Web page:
“Cursed?”
          “It is said to bring misfortune to those that read it,” he furthered his explanation. “More importantly, there is no means of reading it.”
           “Why is that?”
          “It was supposed to be burned, but when the guard proceeded to burn it, its pages flew along with the wind and are said to be dispersed throughout the four kingdoms.” He again pushed his glasses upwards. “Though . . . there has been speculation that the Kuyaza have been secretly hunting for these pages.”
          This was becoming more and more baffling. Why would the Kuyaza be interested in this book? Why would anyone be interested in a cursed book? So, I voiced my concerns, “Because?”
          “Because . . .” I almost couldn’t hear Verrill’s voice, “Because . . . it holds the secrets of life and specifically, the method of awakening the Kamikaze.”
          The Kamikaze . . .
          Desiderium had mentioned this term and so had that suspicious man. I even remembered receiving that name from him. Maybe, I was getting closer, and closer to my answers. Without hesitating, I stated, “I thought it was the Kitsune that needed to be awakened by the Kamikaze?”  
          “You clearly have not read the legend carefully,” he huffed. “The Kamikaze has to be found and awakened first before it can awaken the Kitsune.”
          “Has the Kamikaze ever been found then?” I speculated.
          Verrill shook his head. “No, at least not that I know of. I am most positive that it has not been discovered for a while now and hence, there is peace among the nations. I did inquire the Sorcerer and Memoriam about this circumstance, but I still do not understand how all of the rulers ban this one book.”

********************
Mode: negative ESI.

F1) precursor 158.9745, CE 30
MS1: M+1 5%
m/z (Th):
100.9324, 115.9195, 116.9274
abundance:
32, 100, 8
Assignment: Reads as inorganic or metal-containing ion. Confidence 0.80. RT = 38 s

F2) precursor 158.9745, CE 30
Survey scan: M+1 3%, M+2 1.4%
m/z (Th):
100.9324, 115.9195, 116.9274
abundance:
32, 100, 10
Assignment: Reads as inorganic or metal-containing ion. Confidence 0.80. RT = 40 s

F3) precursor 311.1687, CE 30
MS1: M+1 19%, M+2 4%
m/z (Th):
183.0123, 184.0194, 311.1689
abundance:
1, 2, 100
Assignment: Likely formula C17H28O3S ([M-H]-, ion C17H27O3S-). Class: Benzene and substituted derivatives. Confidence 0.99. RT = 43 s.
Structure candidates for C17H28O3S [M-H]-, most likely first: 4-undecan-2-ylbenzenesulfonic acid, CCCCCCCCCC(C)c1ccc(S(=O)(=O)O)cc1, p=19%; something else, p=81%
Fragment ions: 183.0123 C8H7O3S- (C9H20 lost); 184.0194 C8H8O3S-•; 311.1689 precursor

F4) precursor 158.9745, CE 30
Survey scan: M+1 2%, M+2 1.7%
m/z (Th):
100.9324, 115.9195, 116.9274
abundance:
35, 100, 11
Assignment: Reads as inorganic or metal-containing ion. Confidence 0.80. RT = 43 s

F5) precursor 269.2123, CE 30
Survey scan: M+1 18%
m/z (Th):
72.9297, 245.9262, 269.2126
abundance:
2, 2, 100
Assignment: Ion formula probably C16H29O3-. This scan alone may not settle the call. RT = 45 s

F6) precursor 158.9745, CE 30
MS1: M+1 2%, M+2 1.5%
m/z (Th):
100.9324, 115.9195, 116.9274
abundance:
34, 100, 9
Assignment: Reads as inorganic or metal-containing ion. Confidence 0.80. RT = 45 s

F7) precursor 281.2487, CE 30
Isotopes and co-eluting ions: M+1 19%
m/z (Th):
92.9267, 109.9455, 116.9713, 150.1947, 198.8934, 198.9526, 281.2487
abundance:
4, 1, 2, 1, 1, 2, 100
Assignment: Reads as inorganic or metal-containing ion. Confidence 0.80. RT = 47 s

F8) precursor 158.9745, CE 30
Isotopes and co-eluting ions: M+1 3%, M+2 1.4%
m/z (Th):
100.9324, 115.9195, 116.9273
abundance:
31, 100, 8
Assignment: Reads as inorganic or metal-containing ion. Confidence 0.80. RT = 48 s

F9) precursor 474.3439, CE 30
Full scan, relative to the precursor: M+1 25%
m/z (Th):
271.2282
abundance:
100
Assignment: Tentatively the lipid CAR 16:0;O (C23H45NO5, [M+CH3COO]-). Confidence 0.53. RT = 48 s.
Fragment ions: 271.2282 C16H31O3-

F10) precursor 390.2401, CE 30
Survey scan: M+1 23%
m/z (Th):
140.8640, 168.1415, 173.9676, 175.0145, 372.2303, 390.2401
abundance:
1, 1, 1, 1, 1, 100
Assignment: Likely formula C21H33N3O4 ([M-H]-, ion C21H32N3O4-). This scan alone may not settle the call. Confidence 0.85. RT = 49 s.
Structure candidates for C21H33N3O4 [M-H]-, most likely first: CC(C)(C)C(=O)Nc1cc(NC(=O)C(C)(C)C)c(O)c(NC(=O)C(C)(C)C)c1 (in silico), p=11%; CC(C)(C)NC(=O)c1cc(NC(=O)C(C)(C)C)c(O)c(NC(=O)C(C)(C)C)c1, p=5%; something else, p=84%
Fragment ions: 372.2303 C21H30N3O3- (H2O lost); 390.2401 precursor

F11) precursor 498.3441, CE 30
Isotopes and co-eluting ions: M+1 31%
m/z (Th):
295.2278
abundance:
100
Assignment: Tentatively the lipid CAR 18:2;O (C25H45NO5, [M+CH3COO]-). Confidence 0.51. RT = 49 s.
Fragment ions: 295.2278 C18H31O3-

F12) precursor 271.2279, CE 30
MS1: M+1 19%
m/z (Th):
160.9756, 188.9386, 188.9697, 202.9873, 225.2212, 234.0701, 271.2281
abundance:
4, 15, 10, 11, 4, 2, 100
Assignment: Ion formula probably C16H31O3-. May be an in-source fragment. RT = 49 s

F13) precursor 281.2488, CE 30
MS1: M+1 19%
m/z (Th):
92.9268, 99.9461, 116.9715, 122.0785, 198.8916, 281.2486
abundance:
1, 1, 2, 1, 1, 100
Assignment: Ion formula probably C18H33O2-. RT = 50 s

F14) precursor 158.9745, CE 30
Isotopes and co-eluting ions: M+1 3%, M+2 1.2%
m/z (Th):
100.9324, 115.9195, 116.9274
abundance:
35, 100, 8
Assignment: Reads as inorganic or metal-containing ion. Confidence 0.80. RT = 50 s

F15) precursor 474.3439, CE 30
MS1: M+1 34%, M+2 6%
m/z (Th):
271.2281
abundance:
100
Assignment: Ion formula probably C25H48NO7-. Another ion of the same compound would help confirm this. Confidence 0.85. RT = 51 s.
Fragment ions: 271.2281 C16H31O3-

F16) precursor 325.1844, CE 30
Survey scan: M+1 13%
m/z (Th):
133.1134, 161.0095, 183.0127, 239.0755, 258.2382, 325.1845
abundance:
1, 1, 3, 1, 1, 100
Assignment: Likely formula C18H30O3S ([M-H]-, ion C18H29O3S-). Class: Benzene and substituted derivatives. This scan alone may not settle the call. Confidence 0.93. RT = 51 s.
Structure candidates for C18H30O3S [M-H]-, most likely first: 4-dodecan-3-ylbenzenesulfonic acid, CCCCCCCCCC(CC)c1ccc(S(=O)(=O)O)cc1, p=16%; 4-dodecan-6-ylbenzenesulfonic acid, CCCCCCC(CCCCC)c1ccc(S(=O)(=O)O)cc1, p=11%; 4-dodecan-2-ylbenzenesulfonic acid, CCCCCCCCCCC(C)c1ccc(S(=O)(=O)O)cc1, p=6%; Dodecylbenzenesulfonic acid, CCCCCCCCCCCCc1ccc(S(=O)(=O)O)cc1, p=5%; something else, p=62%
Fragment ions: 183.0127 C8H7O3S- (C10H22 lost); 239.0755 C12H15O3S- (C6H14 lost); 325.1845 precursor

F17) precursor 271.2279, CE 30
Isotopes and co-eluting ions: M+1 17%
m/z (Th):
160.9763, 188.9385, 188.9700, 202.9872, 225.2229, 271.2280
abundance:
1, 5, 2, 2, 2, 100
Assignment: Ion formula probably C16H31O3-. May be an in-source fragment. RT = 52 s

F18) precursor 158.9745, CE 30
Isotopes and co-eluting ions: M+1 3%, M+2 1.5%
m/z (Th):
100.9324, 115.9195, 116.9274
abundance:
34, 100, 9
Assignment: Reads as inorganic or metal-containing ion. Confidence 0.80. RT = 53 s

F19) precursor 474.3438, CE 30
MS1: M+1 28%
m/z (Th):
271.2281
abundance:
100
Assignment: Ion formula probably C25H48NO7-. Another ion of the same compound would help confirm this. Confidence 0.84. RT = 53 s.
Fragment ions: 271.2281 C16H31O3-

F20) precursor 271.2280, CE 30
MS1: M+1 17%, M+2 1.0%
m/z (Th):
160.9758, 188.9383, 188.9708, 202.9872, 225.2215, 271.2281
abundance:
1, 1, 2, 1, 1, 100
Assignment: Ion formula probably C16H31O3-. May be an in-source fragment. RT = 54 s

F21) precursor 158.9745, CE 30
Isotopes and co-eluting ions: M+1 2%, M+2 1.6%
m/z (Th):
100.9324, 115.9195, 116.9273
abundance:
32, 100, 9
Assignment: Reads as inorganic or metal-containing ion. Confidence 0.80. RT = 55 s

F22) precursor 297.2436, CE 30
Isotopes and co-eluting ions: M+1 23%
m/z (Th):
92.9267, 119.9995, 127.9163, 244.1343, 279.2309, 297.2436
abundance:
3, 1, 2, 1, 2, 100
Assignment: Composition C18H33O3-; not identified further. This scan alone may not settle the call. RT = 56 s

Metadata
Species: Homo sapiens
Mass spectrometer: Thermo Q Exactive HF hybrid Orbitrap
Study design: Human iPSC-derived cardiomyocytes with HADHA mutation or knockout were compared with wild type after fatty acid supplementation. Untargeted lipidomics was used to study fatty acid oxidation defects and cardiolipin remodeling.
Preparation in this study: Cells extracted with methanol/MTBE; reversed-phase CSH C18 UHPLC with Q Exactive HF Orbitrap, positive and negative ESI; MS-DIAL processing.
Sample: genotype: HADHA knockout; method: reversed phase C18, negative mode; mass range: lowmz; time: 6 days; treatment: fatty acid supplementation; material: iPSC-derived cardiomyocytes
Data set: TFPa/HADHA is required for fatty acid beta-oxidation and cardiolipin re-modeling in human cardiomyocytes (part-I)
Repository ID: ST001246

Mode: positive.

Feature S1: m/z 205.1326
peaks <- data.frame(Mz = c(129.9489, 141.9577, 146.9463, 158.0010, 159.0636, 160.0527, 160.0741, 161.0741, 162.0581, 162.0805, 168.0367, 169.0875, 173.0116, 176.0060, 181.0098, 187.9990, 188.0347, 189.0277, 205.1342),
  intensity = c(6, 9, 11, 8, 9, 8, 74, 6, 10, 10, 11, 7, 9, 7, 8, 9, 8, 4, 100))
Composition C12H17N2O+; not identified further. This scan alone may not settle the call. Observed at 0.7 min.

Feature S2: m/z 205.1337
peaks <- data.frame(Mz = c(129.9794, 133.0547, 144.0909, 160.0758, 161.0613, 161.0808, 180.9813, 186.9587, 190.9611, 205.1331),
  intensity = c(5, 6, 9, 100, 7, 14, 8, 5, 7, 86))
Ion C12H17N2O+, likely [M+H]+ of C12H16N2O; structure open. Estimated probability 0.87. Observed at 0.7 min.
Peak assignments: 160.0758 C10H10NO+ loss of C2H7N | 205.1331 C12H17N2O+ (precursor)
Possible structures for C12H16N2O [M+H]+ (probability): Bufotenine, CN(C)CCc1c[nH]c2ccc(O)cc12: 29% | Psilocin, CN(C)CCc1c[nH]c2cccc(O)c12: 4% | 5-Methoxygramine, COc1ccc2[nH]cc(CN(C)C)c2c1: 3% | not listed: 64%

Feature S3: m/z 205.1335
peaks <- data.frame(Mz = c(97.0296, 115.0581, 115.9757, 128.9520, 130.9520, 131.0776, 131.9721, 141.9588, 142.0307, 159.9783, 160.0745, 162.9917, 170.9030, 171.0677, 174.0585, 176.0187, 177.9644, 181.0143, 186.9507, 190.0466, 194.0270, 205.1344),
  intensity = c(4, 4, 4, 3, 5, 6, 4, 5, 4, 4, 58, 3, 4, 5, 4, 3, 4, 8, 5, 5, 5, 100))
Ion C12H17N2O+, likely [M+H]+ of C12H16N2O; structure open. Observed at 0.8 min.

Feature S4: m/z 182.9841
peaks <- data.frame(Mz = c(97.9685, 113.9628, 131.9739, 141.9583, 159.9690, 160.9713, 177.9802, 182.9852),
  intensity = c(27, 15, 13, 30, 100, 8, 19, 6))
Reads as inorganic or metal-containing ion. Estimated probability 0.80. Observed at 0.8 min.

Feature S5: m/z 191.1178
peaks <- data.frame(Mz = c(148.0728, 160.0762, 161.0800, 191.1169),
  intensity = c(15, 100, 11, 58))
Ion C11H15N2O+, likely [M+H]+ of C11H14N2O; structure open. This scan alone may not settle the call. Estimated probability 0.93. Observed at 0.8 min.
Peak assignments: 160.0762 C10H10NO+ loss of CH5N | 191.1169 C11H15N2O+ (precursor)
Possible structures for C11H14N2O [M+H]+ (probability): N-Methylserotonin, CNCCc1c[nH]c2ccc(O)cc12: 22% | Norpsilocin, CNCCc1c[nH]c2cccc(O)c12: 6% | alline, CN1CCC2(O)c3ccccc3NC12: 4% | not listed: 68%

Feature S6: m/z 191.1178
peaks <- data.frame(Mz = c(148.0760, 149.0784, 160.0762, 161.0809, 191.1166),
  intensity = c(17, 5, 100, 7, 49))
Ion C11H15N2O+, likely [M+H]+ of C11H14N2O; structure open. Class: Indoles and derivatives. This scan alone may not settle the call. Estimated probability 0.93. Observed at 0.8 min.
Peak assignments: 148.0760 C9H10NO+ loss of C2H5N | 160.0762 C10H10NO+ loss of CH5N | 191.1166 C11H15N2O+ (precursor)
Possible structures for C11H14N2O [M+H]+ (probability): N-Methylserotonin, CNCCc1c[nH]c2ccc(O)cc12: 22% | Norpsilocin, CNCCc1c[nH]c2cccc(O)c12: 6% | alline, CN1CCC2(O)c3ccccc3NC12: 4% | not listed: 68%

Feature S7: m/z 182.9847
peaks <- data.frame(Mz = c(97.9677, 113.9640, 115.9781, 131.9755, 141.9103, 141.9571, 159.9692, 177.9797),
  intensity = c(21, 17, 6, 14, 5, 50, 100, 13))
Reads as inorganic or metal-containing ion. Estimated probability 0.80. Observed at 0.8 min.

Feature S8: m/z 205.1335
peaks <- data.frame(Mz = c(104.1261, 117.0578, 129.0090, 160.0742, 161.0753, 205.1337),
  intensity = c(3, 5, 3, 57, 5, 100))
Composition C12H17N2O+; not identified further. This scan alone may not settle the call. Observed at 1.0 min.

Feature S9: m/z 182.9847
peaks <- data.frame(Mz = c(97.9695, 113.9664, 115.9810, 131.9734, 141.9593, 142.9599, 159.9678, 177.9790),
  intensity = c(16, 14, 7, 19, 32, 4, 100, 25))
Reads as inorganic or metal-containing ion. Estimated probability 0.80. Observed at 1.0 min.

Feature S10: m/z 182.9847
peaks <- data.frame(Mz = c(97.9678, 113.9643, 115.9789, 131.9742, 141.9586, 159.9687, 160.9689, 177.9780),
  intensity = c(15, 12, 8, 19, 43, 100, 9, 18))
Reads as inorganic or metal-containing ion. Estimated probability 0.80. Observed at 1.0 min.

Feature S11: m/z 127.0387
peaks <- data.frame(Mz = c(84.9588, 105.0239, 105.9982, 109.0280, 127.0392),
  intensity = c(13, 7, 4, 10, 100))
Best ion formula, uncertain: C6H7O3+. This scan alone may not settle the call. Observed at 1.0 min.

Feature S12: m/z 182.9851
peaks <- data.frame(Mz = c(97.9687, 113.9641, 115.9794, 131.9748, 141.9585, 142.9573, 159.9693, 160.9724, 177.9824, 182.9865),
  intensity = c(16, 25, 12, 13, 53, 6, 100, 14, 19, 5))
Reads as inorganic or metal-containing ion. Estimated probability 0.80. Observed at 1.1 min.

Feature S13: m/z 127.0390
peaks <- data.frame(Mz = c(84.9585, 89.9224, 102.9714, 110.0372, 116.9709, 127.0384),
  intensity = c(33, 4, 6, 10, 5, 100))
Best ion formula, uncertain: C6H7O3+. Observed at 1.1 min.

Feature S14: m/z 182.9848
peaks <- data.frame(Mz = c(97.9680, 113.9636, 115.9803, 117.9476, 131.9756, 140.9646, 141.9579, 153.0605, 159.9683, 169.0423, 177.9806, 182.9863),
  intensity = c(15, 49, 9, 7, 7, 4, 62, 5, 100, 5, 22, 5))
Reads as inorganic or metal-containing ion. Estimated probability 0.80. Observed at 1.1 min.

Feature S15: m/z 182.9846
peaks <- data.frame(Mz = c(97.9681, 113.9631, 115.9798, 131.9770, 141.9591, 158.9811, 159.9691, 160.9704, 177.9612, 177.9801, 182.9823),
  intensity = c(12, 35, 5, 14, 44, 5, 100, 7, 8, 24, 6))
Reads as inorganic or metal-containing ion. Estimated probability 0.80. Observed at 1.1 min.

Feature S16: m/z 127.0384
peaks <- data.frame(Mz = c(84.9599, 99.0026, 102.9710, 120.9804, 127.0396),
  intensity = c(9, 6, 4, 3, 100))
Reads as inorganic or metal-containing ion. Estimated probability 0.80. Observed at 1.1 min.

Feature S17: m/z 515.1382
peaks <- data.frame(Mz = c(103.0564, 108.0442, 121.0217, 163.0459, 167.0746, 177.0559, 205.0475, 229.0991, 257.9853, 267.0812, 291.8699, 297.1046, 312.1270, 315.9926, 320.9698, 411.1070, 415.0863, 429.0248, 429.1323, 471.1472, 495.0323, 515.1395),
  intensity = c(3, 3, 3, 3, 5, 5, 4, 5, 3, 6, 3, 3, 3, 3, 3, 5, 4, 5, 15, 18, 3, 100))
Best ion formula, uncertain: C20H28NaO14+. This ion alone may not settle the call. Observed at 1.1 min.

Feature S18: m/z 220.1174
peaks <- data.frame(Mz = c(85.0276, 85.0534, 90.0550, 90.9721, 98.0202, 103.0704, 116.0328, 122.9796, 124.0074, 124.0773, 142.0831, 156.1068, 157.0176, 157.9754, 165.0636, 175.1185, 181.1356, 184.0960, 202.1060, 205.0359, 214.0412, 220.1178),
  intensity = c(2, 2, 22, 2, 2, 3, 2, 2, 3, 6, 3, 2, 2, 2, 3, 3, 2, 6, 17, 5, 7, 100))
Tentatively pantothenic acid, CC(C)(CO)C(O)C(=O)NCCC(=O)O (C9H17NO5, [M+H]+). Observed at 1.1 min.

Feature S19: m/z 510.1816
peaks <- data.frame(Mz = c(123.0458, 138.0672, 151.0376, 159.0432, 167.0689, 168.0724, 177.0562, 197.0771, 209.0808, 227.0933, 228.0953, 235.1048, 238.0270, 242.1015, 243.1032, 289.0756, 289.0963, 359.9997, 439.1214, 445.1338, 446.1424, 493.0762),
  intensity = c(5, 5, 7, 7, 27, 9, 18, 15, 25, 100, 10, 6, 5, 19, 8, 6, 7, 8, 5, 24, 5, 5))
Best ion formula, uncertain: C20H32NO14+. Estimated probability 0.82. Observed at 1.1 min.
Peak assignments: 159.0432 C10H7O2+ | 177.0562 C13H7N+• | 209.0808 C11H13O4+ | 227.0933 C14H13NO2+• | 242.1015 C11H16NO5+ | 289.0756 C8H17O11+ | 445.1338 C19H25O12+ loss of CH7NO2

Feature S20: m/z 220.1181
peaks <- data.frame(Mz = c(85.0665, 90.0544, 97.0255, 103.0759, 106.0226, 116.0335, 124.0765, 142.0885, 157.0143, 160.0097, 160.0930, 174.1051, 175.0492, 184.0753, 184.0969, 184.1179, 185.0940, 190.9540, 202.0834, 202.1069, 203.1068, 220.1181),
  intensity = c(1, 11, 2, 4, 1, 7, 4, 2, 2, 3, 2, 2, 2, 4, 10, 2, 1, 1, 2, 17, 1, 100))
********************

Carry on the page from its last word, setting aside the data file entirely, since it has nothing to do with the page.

“And what did they speak of?”
          “They did not speak much.” He sounded disappointed. “Only that the Kamikaze was a present from Shintanobe to Kitsune.”
          “A present? What sort of present?”
          “The only present you will be receiving from me is a chiding!” Theo had appeared with her arms glued to her waist and her head jutting out. “Do you know how much of a fool I seemed by myself? I swear you purposely shame me!” Before Verrill could even begin to reason with Theo, she had rambled, “You too Gigi! Where in the heavens’ name were you? I was atrociously yawning throughout the party.”
          For some reason, Theo had taken a liking to calling me by a pet name, Gigi. She thought Ghislaine was particularly old-fashioned and grimy, and I wouldn’t have said it better.